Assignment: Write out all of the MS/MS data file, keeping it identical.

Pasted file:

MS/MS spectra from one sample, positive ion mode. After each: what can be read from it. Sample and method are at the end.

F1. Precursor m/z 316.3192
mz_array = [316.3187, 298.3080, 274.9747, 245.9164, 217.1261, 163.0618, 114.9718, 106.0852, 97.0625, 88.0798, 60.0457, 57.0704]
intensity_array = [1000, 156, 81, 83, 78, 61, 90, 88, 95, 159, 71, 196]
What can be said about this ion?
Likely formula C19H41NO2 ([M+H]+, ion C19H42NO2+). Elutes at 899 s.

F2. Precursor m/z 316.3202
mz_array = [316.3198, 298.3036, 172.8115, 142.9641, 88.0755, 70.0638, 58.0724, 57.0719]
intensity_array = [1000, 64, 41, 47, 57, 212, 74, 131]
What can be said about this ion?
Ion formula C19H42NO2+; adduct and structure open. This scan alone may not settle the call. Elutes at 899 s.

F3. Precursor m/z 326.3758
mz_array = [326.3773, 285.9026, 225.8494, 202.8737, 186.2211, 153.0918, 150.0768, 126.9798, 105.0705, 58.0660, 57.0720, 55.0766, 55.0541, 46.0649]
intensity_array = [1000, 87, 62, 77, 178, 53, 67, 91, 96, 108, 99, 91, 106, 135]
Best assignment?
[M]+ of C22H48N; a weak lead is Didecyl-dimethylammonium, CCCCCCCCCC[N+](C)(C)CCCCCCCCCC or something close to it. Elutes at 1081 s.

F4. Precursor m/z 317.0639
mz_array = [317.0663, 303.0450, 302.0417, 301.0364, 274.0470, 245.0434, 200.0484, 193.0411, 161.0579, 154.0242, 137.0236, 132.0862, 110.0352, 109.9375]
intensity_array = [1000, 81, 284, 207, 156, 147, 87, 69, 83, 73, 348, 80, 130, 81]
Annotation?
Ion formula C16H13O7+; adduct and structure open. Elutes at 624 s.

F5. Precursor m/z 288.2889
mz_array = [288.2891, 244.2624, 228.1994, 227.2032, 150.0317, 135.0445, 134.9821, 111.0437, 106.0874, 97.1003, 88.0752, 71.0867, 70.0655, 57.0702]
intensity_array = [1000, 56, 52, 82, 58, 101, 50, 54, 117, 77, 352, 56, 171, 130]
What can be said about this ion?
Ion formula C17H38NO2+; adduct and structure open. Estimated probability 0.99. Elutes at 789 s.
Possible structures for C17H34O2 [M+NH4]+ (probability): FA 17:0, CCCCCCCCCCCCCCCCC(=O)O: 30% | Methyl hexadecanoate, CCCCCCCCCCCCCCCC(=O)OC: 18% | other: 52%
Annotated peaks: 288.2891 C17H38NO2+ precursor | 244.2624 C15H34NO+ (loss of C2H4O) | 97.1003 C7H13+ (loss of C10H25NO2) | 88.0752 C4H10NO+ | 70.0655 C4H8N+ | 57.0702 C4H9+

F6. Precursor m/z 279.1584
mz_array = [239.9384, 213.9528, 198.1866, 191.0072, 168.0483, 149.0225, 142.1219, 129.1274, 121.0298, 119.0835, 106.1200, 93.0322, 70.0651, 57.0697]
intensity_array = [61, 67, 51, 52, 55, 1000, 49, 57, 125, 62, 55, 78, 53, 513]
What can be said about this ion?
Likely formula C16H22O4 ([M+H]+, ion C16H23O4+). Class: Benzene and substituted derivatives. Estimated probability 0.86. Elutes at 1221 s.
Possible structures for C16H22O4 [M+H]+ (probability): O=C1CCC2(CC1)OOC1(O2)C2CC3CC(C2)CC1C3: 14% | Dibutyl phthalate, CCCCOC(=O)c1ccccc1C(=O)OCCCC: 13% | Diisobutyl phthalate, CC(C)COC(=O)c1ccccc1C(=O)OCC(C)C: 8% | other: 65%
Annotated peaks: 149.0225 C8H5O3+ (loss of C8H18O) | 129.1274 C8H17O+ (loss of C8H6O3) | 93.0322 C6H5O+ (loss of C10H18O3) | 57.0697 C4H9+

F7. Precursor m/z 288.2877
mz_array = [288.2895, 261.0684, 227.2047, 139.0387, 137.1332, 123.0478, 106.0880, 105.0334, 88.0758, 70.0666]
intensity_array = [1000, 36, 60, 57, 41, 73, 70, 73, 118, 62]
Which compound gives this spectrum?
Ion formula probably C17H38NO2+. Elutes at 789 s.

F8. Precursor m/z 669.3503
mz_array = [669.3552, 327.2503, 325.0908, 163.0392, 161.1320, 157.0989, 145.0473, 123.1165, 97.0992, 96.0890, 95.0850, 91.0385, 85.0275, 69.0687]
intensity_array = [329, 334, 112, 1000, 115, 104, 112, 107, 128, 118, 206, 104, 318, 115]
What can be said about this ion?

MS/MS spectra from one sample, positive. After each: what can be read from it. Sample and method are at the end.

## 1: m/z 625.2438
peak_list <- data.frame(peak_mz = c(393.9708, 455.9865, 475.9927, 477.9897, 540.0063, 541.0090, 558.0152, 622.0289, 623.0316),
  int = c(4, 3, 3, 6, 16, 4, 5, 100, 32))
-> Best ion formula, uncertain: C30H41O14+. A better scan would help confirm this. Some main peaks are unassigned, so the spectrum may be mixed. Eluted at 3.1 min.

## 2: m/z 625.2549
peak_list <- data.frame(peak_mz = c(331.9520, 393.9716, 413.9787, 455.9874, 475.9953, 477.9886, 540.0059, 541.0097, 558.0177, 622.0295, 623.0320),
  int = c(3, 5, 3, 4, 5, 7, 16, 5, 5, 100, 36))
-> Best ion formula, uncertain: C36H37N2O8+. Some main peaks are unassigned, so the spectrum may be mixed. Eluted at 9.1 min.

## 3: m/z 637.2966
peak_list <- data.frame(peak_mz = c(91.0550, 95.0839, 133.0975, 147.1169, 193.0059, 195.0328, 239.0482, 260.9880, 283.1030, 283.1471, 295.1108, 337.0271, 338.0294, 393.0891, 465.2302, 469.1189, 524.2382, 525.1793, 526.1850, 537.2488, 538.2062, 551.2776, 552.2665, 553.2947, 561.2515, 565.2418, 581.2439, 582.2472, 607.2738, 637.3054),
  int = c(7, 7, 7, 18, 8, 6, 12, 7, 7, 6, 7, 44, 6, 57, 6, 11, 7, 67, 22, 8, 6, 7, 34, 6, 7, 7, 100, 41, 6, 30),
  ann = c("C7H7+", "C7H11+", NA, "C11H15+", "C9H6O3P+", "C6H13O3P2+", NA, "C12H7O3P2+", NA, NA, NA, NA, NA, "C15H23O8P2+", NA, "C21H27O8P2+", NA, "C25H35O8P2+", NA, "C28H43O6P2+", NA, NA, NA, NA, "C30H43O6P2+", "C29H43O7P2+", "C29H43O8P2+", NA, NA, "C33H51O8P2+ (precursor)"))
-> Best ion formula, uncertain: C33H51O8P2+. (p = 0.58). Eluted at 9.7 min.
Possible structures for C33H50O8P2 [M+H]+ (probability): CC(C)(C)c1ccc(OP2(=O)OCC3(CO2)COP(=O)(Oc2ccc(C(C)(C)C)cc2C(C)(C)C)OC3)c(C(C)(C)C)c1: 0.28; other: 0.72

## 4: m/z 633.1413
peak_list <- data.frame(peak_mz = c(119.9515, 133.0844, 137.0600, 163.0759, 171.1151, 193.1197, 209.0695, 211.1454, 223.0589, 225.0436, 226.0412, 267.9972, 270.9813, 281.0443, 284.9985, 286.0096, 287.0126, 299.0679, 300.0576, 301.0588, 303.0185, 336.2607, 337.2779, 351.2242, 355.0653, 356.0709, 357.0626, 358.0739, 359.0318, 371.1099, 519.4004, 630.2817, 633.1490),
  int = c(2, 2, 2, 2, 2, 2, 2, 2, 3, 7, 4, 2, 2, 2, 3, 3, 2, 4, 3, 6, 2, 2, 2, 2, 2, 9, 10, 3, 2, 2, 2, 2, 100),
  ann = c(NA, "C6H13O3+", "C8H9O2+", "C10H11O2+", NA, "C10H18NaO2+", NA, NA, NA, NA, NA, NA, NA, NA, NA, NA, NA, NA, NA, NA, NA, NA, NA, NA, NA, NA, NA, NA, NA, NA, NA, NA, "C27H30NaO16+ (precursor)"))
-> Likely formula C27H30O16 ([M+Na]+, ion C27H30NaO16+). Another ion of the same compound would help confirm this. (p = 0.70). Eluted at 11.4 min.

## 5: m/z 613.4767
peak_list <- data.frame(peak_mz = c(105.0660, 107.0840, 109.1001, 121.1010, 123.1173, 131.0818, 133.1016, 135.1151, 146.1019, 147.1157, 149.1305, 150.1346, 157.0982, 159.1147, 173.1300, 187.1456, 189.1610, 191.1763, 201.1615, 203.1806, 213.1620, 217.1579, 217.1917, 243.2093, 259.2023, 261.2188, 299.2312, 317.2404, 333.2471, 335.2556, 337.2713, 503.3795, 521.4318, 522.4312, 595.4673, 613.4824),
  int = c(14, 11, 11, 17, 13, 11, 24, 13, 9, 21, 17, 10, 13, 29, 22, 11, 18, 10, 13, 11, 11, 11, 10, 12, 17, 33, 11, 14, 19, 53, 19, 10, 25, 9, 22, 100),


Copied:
MS/MS spectra from one sample, positive ion mode. After each: what can be read from it. Sample and method are at the end.

F1. Precursor m/z 316.3192
mz_array = [316.3187, 298.3080, 274.9747, 245.9164, 217.1261, 163.0618, 114.9718, 106.0852, 97.0625, 88.0798, 60.0457, 57.0704]
intensity_array = [1000, 156, 81, 83, 78, 61, 90, 88, 95, 159, 71, 196]
What can be said about this ion?
Likely formula C19H41NO2 ([M+H]+, ion C19H42NO2+). Elutes at 899 s.

F2. Precursor m/z 316.3202
mz_array = [316.3198, 298.3036, 172.8115, 142.9641, 88.0755, 70.0638, 58.0724, 57.0719]
intensity_array = [1000, 64, 41, 47, 57, 212, 74, 131]
What can be said about this ion?
Ion formula C19H42NO2+; adduct and structure open. This scan alone may not settle the call. Elutes at 899 s.

F3. Precursor m/z 326.3758
mz_array = [326.3773, 285.9026, 225.8494, 202.8737, 186.2211, 153.0918, 150.0768, 126.9798, 105.0705, 58.0660, 57.0720, 55.0766, 55.0541, 46.0649]
intensity_array = [1000, 87, 62, 77, 178, 53, 67, 91, 96, 108, 99, 91, 106, 135]
Best assignment?
[M]+ of C22H48N; a weak lead is Didecyl-dimethylammonium, CCCCCCCCCC[N+](C)(C)CCCCCCCCCC or something close to it. Elutes at 1081 s.

F4. Precursor m/z 317.0639
mz_array = [317.0663, 303.0450, 302.0417, 301.0364, 274.0470, 245.0434, 200.0484, 193.0411, 161.0579, 154.0242, 137.0236, 132.0862, 110.0352, 109.9375]
intensity_array = [1000, 81, 284, 207, 156, 147, 87, 69, 83, 73, 348, 80, 130, 81]
Annotation?
Ion formula C16H13O7+; adduct and structure open. Elutes at 624 s.

F5. Precursor m/z 288.2889
mz_array = [288.2891, 244.2624, 228.1994, 227.2032, 150.0317, 135.0445, 134.9821, 111.0437, 106.0874, 97.1003, 88.0752, 71.0867, 70.0655, 57.0702]
intensity_array = [1000, 56, 52, 82, 58, 101, 50, 54, 117, 77, 352, 56, 171, 130]
What can be said about this ion?
Ion formula C17H38NO2+; adduct and structure open. Estimated probability 0.99. Elutes at 789 s.
Possible structures for C17H34O2 [M+NH4]+ (probability): FA 17:0, CCCCCCCCCCCCCCCCC(=O)O: 30% | Methyl hexadecanoate, CCCCCCCCCCCCCCCC(=O)OC: 18% | other: 52%
Annotated peaks: 288.2891 C17H38NO2+ precursor | 244.2624 C15H34NO+ (loss of C2H4O) | 97.1003 C7H13+ (loss of C10H25NO2) | 88.0752 C4H10NO+ | 70.0655 C4H8N+ | 57.0702 C4H9+

F6. Precursor m/z 279.1584
mz_array = [239.9384, 213.9528, 198.1866, 191.0072, 168.0483, 149.0225, 142.1219, 129.1274, 121.0298, 119.0835, 106.1200, 93.0322, 70.0651, 57.0697]
intensity_array = [61, 67, 51, 52, 55, 1000, 49, 57, 125, 62, 55, 78, 53, 513]
What can be said about this ion?
Likely formula C16H22O4 ([M+H]+, ion C16H23O4+). Class: Benzene and substituted derivatives. Estimated probability 0.86. Elutes at 1221 s.
Possible structures for C16H22O4 [M+H]+ (probability): O=C1CCC2(CC1)OOC1(O2)C2CC3CC(C2)CC1C3: 14% | Dibutyl phthalate, CCCCOC(=O)c1ccccc1C(=O)OCCCC: 13% | Diisobutyl phthalate, CC(C)COC(=O)c1ccccc1C(=O)OCC(C)C: 8% | other: 65%
Annotated peaks: 149.0225 C8H5O3+ (loss of C8H18O) | 129.1274 C8H17O+ (loss of C8H6O3) | 93.0322 C6H5O+ (loss of C10H18O3) | 57.0697 C4H9+

F7. Precursor m/z 288.2877
mz_array = [288.2895, 261.0684, 227.2047, 139.0387, 137.1332, 123.0478, 106.0880, 105.0334, 88.0758, 70.0666]
intensity_array = [1000, 36, 60, 57, 41, 73, 70, 73, 118, 62]
Which compound gives this spectrum?
Ion formula probably C17H38NO2+. Elutes at 789 s.

F8. Precursor m/z 669.3503
mz_array = [669.3552, 327.2503, 325.0908, 163.0392, 161.1320, 157.0989, 145.0473, 123.1165, 97.0992, 96.0890, 95.0850, 91.0385, 85.0275, 69.0687]
intensity_array = [329, 334, 112, 1000, 115, 104, 112, 107, 128, 118, 206, 104, 318, 115]
What can be said about this ion?

MS/MS spectra from one sample, positive. After each: what can be read from it. Sample and method are at the end.

## 1: m/z 625.2438
peak_list <- data.frame(peak_mz = c(393.9708, 455.9865, 475.9927, 477.9897, 540.0063, 541.0090, 558.0152, 622.0289, 623.0316),
  int = c(4, 3, 3, 6, 16, 4, 5, 100, 32))
-> Best ion formula, uncertain: C30H41O14+. A better scan would help confirm this. Some main peaks are unassigned, so the spectrum may be mixed. Eluted at 3.1 min.

## 2: m/z 625.2549
peak_list <- data.frame(peak_mz = c(331.9520, 393.9716, 413.9787, 455.9874, 475.9953, 477.9886, 540.0059, 541.0097, 558.0177, 622.0295, 623.0320),
  int = c(3, 5, 3, 4, 5, 7, 16, 5, 5, 100, 36))
-> Best ion formula, uncertain: C36H37N2O8+. Some main peaks are unassigned, so the spectrum may be mixed. Eluted at 9.1 min.

## 3: m/z 637.2966
peak_list <- data.frame(peak_mz = c(91.0550, 95.0839, 133.0975, 147.1169, 193.0059, 195.0328, 239.0482, 260.9880, 283.1030, 283.1471, 295.1108, 337.0271, 338.0294, 393.0891, 465.2302, 469.1189, 524.2382, 525.1793, 526.1850, 537.2488, 538.2062, 551.2776, 552.2665, 553.2947, 561.2515, 565.2418, 581.2439, 582.2472, 607.2738, 637.3054),
  int = c(7, 7, 7, 18, 8, 6, 12, 7, 7, 6, 7, 44, 6, 57, 6, 11, 7, 67, 22, 8, 6, 7, 34, 6, 7, 7, 100, 41, 6, 30),
  ann = c("C7H7+", "C7H11+", NA, "C11H15+", "C9H6O3P+", "C6H13O3P2+", NA, "C12H7O3P2+", NA, NA, NA, NA, NA, "C15H23O8P2+", NA, "C21H27O8P2+", NA, "C25H35O8P2+", NA, "C28H43O6P2+", NA, NA, NA, NA, "C30H43O6P2+", "C29H43O7P2+", "C29H43O8P2+", NA, NA, "C33H51O8P2+ (precursor)"))
-> Best ion formula, uncertain: C33H51O8P2+. (p = 0.58). Eluted at 9.7 min.
Possible structures for C33H50O8P2 [M+H]+ (probability): CC(C)(C)c1ccc(OP2(=O)OCC3(CO2)COP(=O)(Oc2ccc(C(C)(C)C)cc2C(C)(C)C)OC3)c(C(C)(C)C)c1: 0.28; other: 0.72

## 4: m/z 633.1413
peak_list <- data.frame(peak_mz = c(119.9515, 133.0844, 137.0600, 163.0759, 171.1151, 193.1197, 209.0695, 211.1454, 223.0589, 225.0436, 226.0412, 267.9972, 270.9813, 281.0443, 284.9985, 286.0096, 287.0126, 299.0679, 300.0576, 301.0588, 303.0185, 336.2607, 337.2779, 351.2242, 355.0653, 356.0709, 357.0626, 358.0739, 359.0318, 371.1099, 519.4004, 630.2817, 633.1490),
  int = c(2, 2, 2, 2, 2, 2, 2, 2, 3, 7, 4, 2, 2, 2, 3, 3, 2, 4, 3, 6, 2, 2, 2, 2, 2, 9, 10, 3, 2, 2, 2, 2, 100),
  ann = c(NA, "C6H13O3+", "C8H9O2+", "C10H11O2+", NA, "C10H18NaO2+", NA, NA, NA, NA, NA, NA, NA, NA, NA, NA, NA, NA, NA, NA, NA, NA, NA, NA, NA, NA, NA, NA, NA, NA, NA, NA, "C27H30NaO16+ (precursor)"))
-> Likely formula C27H30O16 ([M+Na]+, ion C27H30NaO16+). Another ion of the same compound would help confirm this. (p = 0.70). Eluted at 11.4 min.

## 5: m/z 613.4767
peak_list <- data.frame(peak_mz = c(105.0660, 107.0840, 109.1001, 121.1010, 123.1173, 131.0818, 133.1016, 135.1151, 146.1019, 147.1157, 149.1305, 150.1346, 157.0982, 159.1147, 173.1300, 187.1456, 189.1610, 191.1763, 201.1615, 203.1806, 213.1620, 217.1579, 217.1917, 243.2093, 259.2023, 261.2188, 299.2312, 317.2404, 333.2471, 335.2556, 337.2713, 503.3795, 521.4318, 522.4312, 595.4673, 613.4824),
  int = c(14, 11, 11, 17, 13, 11, 24, 13, 9, 21, 17, 10, 13, 29, 22, 11, 18, 10, 13, 11, 11, 11, 10, 12, 17, 33, 11, 14, 19, 53, 19, 10, 25, 9, 22, 100),